By Tsvetelia Tsolova

SOFIA (Reuters) – Bulgaria holds its third parliamentary election this year on Sunday in the hope of finally securing a government to tackle the COVID-19 pandemic, deal with rising energy prices and wipe out corruption.

No party is expected to win an outright majority and the European Union’s poorest member state is likely to face its third round of difficult coalition talks in a deeply fractured parliament this year.

Failure to put together a new government could potentially slow Bulgaria’s plan to adopt the euro currency by 2024 and delay measures to cushion the impact of high energy costs on consumers this winter.

Former Prime Minister Boyko Borissov’s centre-right GERB party leads opinion polls on around 24% support but lacks obvious allies. We Continue the Change, a new centrist party that focuses on fighting corruption and leftist Socialists, lie next on 15-16%.

Voters’ hopes that a viable coalition will take shape are dimmed by political differences and rivalries that prevented a new government being formed after elections in July and April. The country is currently led by an interim government.

“Two things are clear: the new parliament will not be easier than the previous two and forming of a government will not be easier,” said Boryana Dimitrova, political analyst with Alpha Research pollster.

But, with politicians under pressure from weary voters to put aside their differences, she said it was widely expected that “we cannot be left without a government for a third time.”

She and other political analysts say a government could eventually be formed grouping anti-corruption parties and the Socialists.

“Potential cooperation between the Bulgarian Socialist Party (BSP) and the so-called ‘protest parties’, especially the newcomer We Continue the Change, could be key to solving a protracted government crisis,” said Andrius Tursa of consulting firm Teneo.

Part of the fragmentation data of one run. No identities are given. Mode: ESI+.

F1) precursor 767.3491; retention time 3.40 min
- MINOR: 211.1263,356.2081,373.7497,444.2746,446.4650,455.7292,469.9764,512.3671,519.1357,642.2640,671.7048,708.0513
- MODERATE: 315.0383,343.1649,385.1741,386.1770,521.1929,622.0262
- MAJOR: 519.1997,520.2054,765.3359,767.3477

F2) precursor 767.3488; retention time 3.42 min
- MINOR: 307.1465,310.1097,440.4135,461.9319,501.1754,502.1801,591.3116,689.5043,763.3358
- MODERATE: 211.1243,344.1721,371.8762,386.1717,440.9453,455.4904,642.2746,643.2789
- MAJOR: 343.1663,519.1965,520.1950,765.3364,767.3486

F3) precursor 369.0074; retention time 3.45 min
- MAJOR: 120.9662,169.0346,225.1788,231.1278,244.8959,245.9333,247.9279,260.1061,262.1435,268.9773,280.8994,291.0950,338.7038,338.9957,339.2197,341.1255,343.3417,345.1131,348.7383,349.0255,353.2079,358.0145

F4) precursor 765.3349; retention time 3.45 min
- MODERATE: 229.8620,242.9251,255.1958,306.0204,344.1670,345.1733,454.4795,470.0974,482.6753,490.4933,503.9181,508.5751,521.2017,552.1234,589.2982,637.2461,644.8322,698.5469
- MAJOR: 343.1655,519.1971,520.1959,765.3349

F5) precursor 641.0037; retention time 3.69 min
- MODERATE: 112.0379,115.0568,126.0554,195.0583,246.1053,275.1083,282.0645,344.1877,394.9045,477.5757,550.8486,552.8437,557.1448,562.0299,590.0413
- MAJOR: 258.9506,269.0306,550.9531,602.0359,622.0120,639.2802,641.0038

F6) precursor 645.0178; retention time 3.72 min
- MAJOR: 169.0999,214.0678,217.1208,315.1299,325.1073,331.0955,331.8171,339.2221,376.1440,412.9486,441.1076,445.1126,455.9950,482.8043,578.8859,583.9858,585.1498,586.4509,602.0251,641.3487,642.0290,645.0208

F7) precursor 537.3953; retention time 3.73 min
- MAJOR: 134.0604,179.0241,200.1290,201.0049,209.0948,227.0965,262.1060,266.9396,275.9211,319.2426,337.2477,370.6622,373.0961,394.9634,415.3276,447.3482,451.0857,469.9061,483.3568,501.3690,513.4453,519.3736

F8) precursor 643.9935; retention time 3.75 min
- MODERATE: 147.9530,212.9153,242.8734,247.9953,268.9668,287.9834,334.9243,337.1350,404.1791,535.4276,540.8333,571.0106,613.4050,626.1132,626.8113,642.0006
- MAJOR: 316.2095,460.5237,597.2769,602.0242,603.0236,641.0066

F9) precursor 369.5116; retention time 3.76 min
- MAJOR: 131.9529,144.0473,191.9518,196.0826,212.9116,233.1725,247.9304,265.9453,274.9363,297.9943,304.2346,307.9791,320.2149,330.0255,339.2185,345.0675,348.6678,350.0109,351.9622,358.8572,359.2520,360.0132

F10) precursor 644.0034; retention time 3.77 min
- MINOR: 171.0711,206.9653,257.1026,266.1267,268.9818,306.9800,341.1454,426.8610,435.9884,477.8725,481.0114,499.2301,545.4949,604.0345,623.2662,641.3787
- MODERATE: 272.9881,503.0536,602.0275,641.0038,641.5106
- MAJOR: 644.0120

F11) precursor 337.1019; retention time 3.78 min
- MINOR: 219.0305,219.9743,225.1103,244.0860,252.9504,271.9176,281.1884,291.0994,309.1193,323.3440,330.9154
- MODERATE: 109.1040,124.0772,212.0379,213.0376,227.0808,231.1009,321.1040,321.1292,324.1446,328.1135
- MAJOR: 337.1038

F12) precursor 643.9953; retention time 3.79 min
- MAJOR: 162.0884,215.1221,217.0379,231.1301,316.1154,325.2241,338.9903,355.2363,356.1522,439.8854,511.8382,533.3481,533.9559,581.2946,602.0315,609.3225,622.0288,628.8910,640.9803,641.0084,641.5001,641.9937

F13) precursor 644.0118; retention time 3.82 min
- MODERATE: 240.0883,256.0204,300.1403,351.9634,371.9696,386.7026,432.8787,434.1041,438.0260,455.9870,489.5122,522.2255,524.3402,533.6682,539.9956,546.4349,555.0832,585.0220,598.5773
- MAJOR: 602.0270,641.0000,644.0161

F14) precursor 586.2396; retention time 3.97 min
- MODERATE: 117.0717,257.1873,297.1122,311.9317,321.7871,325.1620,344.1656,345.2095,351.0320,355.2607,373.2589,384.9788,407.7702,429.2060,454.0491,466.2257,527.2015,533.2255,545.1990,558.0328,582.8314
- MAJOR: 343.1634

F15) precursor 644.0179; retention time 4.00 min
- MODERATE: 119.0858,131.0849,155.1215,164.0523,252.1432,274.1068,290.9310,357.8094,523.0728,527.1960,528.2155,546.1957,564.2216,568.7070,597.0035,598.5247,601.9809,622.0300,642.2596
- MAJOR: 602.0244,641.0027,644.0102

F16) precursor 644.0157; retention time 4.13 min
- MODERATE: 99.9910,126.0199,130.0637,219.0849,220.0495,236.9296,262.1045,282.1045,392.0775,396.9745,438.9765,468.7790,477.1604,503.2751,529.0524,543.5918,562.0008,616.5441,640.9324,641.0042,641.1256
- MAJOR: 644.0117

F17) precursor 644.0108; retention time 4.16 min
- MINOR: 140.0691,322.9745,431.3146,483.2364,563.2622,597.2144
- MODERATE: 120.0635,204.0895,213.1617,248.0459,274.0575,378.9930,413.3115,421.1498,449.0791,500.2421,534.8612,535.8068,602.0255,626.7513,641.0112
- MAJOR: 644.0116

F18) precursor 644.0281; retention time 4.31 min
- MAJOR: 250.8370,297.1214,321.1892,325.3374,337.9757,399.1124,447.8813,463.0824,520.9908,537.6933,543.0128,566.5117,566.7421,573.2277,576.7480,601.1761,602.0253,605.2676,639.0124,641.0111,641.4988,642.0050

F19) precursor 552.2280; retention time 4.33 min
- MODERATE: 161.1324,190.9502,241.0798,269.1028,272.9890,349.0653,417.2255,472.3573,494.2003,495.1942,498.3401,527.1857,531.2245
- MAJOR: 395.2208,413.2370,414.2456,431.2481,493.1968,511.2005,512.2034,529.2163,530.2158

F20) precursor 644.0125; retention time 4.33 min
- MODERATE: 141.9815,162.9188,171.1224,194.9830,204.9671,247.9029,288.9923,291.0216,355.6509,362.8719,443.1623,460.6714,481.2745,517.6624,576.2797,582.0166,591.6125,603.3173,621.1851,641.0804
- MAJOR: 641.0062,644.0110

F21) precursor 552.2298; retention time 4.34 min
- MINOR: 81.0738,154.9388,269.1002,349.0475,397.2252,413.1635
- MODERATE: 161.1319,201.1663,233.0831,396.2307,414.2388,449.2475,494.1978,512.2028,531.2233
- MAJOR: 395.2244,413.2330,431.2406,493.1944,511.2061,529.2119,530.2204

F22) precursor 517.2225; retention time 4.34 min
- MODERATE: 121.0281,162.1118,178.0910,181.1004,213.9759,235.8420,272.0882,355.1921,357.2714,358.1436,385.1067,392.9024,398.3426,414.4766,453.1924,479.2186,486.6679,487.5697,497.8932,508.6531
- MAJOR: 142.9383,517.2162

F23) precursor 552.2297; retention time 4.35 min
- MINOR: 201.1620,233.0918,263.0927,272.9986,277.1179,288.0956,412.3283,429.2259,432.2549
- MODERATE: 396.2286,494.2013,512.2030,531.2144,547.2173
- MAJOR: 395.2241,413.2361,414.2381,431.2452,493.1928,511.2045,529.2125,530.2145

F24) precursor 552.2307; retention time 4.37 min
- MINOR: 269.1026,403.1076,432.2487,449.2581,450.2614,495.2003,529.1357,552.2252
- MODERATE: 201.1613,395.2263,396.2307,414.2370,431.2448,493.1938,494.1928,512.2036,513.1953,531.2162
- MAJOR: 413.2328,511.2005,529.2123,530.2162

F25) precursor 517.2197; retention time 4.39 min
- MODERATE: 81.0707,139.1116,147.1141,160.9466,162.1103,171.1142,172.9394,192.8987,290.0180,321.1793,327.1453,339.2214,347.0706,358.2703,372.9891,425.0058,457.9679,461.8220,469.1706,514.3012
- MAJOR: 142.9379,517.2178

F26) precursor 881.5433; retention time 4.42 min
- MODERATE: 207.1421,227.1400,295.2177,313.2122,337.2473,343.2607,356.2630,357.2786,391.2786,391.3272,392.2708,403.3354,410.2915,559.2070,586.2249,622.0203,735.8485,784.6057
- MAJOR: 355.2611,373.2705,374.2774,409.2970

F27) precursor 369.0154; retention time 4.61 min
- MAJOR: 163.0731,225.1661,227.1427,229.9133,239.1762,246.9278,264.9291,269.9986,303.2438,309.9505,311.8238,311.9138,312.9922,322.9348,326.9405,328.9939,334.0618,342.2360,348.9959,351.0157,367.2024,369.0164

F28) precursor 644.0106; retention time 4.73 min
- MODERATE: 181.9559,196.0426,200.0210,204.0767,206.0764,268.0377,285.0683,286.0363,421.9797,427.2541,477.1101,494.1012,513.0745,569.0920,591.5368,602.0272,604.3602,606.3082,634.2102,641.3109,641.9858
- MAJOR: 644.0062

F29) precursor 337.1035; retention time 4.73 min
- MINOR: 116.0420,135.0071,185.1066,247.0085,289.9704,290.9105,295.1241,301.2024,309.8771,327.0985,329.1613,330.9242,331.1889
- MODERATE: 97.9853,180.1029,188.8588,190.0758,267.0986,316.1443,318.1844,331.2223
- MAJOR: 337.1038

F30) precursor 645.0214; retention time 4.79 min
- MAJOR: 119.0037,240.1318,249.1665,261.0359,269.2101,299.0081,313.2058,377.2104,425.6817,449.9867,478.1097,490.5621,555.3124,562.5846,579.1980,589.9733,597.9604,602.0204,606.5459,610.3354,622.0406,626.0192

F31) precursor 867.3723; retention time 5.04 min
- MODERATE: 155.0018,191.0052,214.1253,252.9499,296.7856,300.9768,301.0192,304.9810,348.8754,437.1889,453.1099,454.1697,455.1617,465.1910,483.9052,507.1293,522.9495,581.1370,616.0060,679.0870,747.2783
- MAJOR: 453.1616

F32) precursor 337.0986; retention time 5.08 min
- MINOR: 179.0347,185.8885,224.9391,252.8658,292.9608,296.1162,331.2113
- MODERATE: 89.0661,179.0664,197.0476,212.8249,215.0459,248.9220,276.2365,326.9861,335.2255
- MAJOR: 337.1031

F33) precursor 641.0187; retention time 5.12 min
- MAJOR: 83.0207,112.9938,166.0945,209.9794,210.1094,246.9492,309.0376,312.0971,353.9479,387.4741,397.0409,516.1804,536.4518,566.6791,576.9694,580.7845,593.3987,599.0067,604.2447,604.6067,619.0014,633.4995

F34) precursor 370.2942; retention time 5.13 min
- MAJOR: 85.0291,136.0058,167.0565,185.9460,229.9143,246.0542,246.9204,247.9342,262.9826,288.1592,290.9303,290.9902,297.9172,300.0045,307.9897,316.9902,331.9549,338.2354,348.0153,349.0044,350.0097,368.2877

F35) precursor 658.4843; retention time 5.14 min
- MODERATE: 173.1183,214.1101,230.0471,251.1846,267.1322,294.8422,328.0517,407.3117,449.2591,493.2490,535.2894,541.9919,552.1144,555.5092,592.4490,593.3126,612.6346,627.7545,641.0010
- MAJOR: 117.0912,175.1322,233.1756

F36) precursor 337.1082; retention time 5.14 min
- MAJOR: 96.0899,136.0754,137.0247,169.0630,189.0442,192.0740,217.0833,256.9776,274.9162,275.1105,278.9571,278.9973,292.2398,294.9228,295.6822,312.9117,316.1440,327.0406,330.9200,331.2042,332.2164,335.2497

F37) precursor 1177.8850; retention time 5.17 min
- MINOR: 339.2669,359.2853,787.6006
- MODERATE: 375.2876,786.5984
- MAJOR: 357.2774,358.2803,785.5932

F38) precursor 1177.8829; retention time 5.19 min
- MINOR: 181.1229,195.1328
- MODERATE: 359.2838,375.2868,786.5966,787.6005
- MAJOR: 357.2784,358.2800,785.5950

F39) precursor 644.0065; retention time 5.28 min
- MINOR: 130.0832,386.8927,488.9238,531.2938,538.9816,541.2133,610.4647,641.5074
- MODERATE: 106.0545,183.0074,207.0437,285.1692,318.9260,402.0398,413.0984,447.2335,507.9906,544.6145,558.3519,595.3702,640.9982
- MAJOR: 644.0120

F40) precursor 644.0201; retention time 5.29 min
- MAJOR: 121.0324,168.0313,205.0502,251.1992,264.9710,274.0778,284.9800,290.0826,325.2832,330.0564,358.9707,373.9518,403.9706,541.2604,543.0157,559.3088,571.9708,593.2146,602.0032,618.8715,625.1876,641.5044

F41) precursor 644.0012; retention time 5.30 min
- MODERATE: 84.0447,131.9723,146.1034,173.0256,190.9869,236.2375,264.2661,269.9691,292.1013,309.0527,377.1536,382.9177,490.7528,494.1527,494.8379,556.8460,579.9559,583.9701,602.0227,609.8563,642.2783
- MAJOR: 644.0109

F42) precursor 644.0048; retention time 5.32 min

A presidential election also being held on Sunday is likely to be more straightforward, with Rumen Radev expected to retain the largely ceremonial post after a likely second-round run-off against Sofia University Rector Anastas Gerdzhikov.


The dominant issue in Bulgarian elections has long been corruption, which is widely blamed for low living standards in the Balkan country of 7 million where the gross domestic product per capita is only 55% of the average in the EU.

We Continue the Change, set up in September by two Harvard-educated former interim ministers, has picked up support by assailing corruption, and criticising Borissov for not doing enough to tackle graft during a decade in power.

After large anti-corruption protests against Borissov’s government in 2020, he failed to extend his rule after the April vote. Though GERB won more votes than any other party in the former communist-ruled state then, others shunned it.

GERB was edged into second place by the anti-establishment ITN party in July. But ITN was unable to form a coalition and its support has plummeted since then, while the political stalemate has helped Borissov mobilise GERB’s core supporters.

Other important election issues are the high energy costs and concerns about rising coronavirus infections and deaths in the EU’s least vaccinated state.

Librarian Maya Danailova, 60, wants a government that is serious about rooting out corruption.

“We cannot continue like that, without investigations, without bringing the truth in the open,” she said.

Pensioner Georgi Georgiev, 79, is worried about the possible consequences of not securing a new government.

“I hope this parliament will form a government, because otherwise the situation will get much worse … All crises will deepen,” he said.

(Reporting by Tsvetelia Tsolova, editing by Jan Lopatka and Timothy Heritage)